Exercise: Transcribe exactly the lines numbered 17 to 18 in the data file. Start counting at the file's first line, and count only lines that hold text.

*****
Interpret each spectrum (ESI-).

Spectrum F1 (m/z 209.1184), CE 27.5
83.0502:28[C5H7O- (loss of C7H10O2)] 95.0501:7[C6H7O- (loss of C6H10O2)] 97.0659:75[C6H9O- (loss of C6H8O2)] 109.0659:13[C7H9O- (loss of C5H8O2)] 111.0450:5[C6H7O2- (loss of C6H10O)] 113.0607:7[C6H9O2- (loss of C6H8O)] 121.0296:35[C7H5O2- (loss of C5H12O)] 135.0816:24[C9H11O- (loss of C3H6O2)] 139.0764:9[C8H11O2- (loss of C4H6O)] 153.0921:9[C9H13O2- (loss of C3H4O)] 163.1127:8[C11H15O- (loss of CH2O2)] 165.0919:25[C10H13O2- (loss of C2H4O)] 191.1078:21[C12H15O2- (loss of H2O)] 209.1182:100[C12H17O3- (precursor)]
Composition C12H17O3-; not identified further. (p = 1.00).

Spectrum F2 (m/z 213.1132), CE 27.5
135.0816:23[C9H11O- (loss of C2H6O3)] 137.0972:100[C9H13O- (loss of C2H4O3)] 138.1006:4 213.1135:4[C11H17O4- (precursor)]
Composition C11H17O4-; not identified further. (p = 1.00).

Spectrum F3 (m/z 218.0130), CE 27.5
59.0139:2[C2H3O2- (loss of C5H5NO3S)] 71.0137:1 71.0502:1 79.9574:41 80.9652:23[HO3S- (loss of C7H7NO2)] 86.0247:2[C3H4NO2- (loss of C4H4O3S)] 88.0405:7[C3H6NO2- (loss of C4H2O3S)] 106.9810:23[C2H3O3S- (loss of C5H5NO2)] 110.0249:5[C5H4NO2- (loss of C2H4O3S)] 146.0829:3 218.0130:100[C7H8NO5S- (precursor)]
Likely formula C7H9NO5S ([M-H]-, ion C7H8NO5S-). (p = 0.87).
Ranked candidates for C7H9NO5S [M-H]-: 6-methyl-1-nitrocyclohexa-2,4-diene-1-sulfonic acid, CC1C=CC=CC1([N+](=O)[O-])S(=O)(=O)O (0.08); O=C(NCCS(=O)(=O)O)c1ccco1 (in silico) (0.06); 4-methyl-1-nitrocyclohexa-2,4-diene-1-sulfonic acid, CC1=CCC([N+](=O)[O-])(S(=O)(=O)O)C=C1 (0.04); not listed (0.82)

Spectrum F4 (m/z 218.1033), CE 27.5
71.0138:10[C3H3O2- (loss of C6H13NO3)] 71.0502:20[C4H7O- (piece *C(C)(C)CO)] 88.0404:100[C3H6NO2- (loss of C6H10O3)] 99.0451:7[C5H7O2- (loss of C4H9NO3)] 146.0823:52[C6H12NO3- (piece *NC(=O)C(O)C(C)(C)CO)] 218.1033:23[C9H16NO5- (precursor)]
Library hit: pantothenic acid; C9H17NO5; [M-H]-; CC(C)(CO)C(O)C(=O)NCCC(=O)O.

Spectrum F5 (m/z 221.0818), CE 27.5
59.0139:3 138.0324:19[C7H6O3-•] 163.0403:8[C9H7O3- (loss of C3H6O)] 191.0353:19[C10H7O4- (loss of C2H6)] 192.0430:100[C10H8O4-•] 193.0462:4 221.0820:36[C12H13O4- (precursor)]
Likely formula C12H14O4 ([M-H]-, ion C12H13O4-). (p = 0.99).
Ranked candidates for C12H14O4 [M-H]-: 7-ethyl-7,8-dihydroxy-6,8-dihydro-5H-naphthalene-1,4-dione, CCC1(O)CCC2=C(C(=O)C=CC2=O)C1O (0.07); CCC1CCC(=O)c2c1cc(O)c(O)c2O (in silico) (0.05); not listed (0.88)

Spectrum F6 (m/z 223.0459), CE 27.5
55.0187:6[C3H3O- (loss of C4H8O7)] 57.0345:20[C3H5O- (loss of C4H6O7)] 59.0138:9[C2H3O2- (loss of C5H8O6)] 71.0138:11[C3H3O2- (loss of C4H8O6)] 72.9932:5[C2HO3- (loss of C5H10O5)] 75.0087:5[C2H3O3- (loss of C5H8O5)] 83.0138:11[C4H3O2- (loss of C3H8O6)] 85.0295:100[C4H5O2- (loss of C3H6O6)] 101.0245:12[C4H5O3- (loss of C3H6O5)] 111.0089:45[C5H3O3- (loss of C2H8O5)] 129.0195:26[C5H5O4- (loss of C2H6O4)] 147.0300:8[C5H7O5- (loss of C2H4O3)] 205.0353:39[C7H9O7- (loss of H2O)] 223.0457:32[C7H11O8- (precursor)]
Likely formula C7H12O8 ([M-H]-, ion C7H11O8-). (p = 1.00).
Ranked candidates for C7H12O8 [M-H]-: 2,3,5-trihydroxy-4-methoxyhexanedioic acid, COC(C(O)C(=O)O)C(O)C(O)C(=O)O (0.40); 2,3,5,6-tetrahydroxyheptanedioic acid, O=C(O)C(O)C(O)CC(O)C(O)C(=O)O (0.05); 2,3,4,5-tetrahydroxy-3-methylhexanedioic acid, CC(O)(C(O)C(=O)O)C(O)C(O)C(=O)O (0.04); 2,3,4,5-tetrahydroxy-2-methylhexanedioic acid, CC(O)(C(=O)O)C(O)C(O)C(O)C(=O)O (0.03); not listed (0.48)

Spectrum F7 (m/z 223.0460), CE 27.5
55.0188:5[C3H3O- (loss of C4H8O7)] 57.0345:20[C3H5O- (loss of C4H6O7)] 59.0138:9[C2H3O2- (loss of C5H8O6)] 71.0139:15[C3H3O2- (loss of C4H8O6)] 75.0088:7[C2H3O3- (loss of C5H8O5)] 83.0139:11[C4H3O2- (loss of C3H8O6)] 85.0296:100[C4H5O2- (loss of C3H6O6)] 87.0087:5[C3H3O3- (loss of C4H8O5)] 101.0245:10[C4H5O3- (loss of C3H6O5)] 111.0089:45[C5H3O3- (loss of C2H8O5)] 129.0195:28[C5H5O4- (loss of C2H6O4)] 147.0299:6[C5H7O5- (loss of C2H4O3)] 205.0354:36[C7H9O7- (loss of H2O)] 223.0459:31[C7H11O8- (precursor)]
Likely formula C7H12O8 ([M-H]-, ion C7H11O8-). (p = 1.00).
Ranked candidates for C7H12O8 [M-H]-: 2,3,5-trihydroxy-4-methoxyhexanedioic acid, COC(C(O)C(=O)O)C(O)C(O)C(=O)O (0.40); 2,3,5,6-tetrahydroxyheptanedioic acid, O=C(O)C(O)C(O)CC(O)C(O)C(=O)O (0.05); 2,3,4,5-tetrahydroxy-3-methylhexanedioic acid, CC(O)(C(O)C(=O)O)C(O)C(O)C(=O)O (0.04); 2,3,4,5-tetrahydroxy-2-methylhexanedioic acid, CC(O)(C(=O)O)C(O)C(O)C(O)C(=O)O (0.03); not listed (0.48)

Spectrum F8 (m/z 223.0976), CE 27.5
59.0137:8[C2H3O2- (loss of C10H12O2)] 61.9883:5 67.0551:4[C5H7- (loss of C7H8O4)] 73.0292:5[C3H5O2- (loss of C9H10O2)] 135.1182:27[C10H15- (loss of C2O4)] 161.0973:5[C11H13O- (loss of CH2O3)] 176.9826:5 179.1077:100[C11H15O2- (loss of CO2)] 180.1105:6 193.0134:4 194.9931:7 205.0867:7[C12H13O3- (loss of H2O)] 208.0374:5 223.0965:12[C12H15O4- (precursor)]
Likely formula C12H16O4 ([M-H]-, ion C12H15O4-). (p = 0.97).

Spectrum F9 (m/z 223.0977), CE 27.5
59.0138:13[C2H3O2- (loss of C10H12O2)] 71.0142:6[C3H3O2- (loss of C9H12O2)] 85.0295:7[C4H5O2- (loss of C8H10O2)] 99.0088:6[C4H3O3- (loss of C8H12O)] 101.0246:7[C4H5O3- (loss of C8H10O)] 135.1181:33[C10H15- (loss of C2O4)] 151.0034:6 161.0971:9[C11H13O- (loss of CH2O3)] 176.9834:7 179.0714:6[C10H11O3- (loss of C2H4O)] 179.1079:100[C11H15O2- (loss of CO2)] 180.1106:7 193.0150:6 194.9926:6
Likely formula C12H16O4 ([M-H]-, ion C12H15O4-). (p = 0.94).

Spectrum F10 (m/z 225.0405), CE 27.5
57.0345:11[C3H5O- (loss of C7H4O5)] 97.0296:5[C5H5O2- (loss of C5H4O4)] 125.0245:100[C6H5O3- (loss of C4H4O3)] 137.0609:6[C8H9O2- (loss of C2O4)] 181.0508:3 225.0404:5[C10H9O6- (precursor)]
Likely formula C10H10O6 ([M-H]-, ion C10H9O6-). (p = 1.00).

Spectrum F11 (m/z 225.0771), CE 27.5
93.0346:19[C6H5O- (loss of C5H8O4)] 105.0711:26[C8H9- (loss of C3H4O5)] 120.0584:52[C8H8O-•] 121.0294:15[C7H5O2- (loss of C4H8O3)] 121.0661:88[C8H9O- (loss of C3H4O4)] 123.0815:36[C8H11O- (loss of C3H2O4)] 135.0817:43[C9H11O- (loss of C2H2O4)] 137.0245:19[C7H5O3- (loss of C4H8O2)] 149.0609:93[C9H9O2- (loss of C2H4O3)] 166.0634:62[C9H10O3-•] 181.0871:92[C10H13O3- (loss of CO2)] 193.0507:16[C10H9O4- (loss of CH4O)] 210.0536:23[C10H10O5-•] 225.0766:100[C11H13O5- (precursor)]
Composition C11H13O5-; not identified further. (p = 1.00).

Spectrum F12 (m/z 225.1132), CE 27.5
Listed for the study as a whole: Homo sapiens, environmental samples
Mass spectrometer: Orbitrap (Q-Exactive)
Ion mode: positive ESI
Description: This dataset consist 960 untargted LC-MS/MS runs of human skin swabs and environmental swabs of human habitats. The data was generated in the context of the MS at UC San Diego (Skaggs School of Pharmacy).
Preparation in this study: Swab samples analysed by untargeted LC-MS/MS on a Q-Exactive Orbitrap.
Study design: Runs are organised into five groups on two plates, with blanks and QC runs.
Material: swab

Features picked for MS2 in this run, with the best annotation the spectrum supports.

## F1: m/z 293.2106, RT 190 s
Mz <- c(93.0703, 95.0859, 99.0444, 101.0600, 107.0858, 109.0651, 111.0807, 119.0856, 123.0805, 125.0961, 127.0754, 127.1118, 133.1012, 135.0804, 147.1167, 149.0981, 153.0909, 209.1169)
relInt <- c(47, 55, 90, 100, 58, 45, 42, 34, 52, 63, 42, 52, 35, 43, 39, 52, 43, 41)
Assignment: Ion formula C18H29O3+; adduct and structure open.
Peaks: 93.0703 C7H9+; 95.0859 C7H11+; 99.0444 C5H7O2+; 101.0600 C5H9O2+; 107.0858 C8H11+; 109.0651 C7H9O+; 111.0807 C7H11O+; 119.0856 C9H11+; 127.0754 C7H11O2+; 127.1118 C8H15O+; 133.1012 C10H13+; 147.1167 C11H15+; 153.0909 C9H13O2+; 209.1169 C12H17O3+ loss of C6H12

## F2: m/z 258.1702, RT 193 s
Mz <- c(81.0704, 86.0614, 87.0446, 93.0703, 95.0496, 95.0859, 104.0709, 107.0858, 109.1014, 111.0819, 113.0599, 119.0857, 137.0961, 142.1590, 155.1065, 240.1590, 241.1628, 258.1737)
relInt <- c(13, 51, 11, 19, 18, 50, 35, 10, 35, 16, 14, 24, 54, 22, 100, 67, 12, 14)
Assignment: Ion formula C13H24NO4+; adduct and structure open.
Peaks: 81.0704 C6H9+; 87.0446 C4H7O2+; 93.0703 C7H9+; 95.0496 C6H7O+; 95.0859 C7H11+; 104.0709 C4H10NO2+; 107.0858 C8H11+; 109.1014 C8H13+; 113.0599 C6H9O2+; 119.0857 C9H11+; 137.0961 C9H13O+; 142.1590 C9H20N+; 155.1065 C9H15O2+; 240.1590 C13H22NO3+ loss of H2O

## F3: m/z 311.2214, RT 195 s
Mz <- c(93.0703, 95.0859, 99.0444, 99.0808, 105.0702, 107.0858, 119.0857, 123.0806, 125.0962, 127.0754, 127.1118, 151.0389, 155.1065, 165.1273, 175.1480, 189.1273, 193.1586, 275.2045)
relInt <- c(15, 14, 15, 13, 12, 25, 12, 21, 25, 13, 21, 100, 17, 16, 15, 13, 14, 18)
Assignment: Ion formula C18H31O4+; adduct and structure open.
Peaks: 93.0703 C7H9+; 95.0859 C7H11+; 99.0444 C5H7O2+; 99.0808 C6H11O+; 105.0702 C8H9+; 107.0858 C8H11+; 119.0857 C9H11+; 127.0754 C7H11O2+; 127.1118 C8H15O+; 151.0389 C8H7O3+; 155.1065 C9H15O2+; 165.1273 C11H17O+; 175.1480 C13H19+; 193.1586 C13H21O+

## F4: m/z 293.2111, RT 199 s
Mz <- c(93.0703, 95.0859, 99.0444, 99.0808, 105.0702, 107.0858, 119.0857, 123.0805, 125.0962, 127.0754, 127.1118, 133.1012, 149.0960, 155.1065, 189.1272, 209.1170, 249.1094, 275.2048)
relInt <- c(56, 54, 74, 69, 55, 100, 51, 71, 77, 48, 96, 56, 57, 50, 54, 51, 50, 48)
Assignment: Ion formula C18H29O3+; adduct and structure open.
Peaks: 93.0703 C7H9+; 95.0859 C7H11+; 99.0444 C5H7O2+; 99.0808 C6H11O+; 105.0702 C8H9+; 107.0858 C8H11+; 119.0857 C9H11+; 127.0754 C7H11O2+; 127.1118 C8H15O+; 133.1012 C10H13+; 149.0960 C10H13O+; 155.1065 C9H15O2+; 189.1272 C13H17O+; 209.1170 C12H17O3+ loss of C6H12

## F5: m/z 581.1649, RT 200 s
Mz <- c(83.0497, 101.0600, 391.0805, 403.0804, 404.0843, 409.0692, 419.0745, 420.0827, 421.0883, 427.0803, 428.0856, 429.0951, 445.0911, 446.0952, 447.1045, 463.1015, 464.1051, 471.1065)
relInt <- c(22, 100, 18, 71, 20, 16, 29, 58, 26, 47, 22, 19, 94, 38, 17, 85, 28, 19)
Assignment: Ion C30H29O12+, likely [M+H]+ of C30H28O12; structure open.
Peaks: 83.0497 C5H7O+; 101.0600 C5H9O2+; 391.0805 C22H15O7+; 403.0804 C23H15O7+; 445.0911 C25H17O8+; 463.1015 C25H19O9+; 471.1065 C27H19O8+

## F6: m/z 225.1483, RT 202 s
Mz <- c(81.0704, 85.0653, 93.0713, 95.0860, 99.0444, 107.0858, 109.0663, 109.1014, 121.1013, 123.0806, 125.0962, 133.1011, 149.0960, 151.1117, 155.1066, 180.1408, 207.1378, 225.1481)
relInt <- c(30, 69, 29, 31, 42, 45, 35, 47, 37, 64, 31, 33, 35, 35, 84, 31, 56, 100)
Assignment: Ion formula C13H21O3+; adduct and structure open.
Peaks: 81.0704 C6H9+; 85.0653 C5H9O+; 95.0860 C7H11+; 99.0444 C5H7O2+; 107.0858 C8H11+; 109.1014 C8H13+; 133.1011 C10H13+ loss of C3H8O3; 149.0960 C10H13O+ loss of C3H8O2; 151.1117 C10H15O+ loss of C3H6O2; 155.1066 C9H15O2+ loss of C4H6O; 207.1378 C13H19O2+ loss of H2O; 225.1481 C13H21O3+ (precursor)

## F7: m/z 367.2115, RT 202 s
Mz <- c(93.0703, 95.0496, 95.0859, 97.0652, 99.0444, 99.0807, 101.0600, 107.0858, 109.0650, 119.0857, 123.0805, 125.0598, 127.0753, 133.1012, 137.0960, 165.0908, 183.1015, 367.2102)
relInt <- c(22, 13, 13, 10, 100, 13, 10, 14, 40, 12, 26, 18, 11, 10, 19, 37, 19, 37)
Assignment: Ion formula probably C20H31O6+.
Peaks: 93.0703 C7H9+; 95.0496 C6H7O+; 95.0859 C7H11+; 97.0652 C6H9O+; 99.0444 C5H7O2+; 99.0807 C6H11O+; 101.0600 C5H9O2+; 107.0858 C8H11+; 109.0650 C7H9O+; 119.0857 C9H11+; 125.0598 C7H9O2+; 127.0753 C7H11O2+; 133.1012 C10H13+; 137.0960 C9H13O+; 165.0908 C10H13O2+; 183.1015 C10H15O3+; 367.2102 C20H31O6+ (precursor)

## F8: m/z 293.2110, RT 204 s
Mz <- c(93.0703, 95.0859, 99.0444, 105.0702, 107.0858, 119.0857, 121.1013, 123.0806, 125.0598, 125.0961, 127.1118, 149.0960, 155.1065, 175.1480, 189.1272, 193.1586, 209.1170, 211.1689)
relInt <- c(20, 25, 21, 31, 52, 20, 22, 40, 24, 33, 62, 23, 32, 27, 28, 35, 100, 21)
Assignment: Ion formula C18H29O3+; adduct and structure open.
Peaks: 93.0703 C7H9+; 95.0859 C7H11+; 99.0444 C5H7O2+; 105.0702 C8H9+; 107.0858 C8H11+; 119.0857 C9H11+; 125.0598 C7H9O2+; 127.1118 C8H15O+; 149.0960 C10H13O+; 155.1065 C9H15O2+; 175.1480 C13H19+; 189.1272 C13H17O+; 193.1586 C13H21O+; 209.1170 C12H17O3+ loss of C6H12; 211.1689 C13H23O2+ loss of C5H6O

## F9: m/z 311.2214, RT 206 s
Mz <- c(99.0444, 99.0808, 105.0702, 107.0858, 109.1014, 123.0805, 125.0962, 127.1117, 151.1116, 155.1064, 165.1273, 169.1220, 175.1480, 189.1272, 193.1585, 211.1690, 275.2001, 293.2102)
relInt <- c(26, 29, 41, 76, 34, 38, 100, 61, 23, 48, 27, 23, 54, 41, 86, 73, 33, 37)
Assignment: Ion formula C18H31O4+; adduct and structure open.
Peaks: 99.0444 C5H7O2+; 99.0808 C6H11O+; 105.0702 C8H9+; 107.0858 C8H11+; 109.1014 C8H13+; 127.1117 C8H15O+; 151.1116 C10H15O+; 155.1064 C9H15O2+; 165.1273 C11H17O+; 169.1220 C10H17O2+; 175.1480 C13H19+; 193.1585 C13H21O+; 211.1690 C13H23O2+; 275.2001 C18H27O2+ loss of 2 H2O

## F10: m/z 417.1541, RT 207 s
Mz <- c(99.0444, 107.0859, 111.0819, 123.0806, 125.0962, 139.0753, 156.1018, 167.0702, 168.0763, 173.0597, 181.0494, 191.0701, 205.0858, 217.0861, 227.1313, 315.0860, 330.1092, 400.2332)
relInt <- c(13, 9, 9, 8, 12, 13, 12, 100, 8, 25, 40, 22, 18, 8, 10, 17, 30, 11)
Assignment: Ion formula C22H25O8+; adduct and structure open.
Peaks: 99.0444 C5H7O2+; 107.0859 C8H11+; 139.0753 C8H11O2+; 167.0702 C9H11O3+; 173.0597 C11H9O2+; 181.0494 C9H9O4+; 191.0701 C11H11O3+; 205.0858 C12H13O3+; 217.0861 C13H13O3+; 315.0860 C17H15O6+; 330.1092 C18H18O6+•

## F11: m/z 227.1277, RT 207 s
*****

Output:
Likely formula C12H14O4 ([M-H]-, ion C12H13O4-). (p = 0.99).
Ranked candidates for C12H14O4 [M-H]-: 7-ethyl-7,8-dihydroxy-6,8-dihydro-5H-naphthalene-1,4-dione, CCC1(O)CCC2=C(C(=O)C=CC2=O)C1O (0.07); CCC1CCC(=O)c2c1cc(O)c(O)c2O (in silico) (0.05); not listed (0.88)